Making a billion just isn’t what it used to be.
In our inaugural ranking of the world’s richest people 20 years ago we uncovered some 140 billionaires. This year the list is a record 793, up 102 from last year.
They’re worth a combined $2.6 trillion, up 18 percent since last March. Their average net worth: $3.3 billion. Strong stock markets around the world (the U.S. being the notable exception) contributed to this surge in wealth.
India, whose BSE Sensex market was up 54 percent in the past 12 months, is home to 10 new billionaires, more than any other country besides the U.S. Notable newcomers include Kushal Pal Singh, India’s biggest real estate developer; Tulsi Tanti, a former textile trader whose alternative energy company owns Asia’s largest wind farm and Vijay Mallya, the liquor tycoon behind Kingfisher beer.
China now has eight billionaires, four times as many as last year. Solar power mogul Zhengrong Shi joins the list at $2.2 billion.
Russia, whose RTS stock exchange was up 108 percent, benefited from strong gains in commodities prices. The surge swelled the fortunes of its 33 billionaires, including seven newcomers who join the list. Russians are worth $173 billion this year, $82 billion more than last year.
The world’s wealthiest also continue to find new ways to make money. Consider the appearance of online gambling tycoons. PartyGaming, the company that operates the popular PartyPoker site, went public in London last June, turning three of its founders into billionaires overnight. Among the three is American Ruth Parasol, the list’s only new self-made woman.
Canadian playboy Calvin Ayre went down to Costa Rica a decade ago and began taking bets over the Internet. Most of his revenue comes from the U.S., where online gaming is illegal. Now he too is a billionaire, and one, at least so far, beyond the extraterritorial reach of the U.S. law enforcement and tax authorities.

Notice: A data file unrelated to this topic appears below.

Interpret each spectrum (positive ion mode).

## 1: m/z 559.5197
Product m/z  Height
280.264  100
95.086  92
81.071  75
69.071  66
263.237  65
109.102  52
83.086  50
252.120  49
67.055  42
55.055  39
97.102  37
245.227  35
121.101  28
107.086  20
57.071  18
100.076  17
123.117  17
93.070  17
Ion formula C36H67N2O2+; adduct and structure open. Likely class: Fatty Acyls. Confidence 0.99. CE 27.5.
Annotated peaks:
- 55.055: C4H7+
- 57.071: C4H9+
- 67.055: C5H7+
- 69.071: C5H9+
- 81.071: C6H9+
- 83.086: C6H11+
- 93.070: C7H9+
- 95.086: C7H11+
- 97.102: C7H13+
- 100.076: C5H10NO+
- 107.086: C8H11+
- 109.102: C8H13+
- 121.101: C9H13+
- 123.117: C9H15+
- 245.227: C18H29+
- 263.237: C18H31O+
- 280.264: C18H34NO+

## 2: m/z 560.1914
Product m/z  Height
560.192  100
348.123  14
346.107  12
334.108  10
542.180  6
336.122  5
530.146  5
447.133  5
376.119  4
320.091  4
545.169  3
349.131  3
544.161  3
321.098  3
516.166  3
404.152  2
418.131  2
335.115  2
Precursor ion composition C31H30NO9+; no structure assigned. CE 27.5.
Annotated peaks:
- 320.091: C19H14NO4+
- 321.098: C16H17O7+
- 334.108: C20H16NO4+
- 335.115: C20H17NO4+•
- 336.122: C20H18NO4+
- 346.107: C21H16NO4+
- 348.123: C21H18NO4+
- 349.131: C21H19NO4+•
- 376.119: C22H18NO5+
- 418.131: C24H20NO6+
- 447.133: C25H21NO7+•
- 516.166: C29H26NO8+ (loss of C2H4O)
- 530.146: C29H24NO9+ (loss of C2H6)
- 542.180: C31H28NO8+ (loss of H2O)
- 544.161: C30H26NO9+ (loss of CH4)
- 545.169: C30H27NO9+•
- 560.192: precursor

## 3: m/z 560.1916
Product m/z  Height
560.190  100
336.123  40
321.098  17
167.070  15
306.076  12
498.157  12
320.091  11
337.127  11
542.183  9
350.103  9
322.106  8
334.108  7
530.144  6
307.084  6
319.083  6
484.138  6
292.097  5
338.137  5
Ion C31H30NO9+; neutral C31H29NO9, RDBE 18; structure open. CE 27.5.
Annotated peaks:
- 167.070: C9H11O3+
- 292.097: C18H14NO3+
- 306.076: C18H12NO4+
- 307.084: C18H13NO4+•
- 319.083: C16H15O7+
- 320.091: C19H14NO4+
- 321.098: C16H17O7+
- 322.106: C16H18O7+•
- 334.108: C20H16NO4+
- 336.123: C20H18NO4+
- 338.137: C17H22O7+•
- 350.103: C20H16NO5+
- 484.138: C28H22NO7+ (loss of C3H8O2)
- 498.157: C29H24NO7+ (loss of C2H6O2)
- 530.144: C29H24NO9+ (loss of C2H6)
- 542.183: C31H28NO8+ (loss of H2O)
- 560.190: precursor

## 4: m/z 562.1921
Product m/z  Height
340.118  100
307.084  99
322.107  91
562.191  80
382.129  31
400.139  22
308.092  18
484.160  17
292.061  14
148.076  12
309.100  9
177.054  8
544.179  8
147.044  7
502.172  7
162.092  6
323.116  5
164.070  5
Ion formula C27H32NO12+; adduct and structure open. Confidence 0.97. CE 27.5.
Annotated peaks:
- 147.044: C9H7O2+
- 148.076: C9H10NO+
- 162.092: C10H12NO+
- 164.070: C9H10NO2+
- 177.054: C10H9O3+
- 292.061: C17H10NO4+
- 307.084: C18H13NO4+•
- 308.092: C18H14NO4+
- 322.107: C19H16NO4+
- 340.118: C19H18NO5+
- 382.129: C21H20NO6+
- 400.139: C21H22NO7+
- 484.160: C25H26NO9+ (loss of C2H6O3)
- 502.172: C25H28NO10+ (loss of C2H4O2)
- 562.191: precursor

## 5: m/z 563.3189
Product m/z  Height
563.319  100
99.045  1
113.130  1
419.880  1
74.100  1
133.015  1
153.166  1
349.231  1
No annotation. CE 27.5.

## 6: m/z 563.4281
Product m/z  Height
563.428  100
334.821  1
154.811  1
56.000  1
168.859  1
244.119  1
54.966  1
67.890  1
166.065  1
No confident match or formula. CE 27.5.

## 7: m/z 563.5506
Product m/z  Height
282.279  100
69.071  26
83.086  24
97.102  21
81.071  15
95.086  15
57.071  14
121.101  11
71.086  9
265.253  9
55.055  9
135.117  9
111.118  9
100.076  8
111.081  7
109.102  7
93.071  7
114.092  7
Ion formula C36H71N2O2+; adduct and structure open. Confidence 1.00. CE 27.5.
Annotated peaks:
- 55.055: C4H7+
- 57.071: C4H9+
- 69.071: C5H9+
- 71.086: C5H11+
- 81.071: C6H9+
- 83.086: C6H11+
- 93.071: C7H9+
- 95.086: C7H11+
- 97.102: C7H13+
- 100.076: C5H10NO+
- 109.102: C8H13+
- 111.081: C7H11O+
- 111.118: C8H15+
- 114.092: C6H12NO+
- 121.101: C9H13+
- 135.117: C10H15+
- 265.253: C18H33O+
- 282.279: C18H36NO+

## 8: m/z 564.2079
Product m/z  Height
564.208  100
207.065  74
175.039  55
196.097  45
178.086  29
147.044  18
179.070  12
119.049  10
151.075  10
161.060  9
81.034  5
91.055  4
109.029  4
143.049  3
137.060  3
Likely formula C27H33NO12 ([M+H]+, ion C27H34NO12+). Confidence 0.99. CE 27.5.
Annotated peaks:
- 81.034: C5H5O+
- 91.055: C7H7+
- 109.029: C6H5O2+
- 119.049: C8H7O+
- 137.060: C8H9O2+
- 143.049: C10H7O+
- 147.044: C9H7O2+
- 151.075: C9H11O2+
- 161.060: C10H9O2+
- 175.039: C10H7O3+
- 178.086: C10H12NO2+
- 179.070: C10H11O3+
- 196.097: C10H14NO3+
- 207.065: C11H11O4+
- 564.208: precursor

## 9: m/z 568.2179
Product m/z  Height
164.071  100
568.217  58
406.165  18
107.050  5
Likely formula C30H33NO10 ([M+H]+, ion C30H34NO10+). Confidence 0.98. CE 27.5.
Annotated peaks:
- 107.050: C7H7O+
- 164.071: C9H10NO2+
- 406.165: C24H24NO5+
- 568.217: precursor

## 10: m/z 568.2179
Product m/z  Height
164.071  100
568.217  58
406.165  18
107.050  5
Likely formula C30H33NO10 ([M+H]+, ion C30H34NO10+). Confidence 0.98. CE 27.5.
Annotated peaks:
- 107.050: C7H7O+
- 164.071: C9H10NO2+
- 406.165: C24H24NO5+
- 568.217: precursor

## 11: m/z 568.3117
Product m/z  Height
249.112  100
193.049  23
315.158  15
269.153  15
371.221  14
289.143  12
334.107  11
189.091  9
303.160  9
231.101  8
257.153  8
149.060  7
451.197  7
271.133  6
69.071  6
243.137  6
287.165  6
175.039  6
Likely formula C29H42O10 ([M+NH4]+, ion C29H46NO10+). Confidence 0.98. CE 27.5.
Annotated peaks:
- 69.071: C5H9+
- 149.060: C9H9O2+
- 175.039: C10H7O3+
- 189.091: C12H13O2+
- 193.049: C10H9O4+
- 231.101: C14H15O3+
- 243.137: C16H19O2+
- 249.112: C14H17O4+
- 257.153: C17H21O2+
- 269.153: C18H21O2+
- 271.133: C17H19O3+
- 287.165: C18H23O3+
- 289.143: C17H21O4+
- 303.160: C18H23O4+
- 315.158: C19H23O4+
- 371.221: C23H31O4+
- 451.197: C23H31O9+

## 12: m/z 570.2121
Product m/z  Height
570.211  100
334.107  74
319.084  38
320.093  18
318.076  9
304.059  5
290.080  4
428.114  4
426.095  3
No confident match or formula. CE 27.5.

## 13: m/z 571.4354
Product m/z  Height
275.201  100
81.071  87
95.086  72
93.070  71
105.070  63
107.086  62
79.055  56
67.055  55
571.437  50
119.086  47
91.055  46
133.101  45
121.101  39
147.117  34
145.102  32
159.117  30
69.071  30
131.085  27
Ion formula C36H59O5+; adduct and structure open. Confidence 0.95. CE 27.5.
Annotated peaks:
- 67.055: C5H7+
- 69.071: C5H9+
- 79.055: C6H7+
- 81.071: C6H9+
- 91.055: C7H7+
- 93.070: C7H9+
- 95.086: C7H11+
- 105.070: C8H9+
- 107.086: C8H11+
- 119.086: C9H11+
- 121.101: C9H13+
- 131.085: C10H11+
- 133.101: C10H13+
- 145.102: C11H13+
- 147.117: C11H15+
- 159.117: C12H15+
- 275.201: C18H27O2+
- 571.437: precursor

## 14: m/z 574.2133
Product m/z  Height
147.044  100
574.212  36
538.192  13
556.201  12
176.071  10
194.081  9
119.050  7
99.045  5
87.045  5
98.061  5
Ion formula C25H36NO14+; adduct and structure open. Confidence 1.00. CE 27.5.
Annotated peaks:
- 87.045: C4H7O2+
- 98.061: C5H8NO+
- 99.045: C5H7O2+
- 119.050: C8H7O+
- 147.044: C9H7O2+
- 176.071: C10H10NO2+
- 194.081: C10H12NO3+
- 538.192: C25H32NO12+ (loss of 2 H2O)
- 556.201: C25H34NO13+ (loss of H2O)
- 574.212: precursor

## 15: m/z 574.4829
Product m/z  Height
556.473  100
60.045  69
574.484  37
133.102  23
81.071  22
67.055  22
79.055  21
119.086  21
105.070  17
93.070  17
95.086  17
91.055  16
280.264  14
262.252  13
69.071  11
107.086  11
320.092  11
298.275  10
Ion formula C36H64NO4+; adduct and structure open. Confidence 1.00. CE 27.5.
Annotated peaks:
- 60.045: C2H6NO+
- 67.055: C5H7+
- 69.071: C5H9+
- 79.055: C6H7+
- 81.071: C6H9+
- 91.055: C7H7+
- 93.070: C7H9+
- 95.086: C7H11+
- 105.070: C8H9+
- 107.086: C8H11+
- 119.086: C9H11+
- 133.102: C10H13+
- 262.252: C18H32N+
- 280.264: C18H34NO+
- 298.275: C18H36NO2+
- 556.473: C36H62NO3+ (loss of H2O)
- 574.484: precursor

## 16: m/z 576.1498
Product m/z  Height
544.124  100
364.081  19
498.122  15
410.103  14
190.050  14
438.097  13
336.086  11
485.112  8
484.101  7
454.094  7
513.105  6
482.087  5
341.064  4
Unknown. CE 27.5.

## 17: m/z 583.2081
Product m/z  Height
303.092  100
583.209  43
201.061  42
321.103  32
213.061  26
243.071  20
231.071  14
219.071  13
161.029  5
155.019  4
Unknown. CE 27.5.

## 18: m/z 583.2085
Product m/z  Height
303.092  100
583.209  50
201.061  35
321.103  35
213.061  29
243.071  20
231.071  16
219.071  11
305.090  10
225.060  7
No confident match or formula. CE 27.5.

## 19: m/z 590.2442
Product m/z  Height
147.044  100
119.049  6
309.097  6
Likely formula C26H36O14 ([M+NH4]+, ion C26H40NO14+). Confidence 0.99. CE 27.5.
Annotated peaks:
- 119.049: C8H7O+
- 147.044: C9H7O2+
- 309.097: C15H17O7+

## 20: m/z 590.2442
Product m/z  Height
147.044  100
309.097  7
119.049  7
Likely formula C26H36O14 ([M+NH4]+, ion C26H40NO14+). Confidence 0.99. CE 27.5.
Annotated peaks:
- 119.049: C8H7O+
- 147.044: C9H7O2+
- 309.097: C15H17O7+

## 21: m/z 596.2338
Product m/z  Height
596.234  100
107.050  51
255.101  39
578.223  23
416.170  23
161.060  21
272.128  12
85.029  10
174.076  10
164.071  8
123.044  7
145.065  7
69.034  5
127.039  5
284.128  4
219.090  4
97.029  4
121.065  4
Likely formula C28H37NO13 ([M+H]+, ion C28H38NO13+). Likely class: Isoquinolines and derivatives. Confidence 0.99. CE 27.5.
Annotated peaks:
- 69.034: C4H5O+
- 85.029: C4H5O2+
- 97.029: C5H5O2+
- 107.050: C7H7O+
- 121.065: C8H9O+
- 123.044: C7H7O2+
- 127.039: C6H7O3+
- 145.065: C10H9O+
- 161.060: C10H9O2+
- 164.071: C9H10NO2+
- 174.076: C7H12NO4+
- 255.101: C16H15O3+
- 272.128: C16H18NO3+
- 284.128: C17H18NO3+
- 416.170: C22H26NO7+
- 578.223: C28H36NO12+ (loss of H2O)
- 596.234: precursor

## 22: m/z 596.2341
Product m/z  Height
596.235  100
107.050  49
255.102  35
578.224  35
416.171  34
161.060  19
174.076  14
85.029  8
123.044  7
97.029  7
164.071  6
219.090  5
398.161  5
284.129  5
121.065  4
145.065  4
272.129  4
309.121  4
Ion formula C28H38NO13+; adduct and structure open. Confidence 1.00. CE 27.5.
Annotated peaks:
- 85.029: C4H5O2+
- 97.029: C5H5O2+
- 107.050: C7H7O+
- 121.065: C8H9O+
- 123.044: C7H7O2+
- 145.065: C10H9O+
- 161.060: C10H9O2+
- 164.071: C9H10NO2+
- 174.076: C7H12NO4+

In second place is his good friend and bridge partner Warren Buffett. The Sage of Omaha is worth $42 billion this year, $2 billion less than last.
Other notables in the Top 20 include number 7, Bernard Arnault, the pope of fashion who runs LVMH and oversees its high-end brands including Louis Vuittton and Dom Perignon; and Roman Abramovich, the 39-year-old Russian oil baron who liquidated his biggest asset last year for $13 billion.
Seventy-eight women make the list, 10 more than last year, though only six are self-made including the Queen of All Media, Oprah Winfrey, Harry Potter author J.K. Rowling and Ebay’s Meg Whitman.
Hind Hariri, daughter of slain Lebanese prime minister Rafik Hariri, who is eight months younger than Germany’s Prince Albert von Thurn und Taxis, is, at 22, the list’s youngest member.
Twelve people return to the list including Hiroshi Mikitani, founder of Japanese Internet shopping mall Rakuten.
Thirty-nine people depart from it. Eleven of them died including John Walton, the son of Wal-Mart founder Sam Walton; he perished in a plane crash last June.
The other 28 fell off either because of stock drops, repercussions from dubious ethics or because we discovered they shared it with more family members (individually, they each had less than $1 billion).
High profile drop-offs include Martha Stewart, whose net worth has fallen to an estimated $500 million since she got out of jail, and Mikhail Khodorkovsky, once Russia’s richest man, who was convicted of fraud and theft and is serving an 8-year-prison sentence in Eastern Siberia.
© 2012 Forbes.com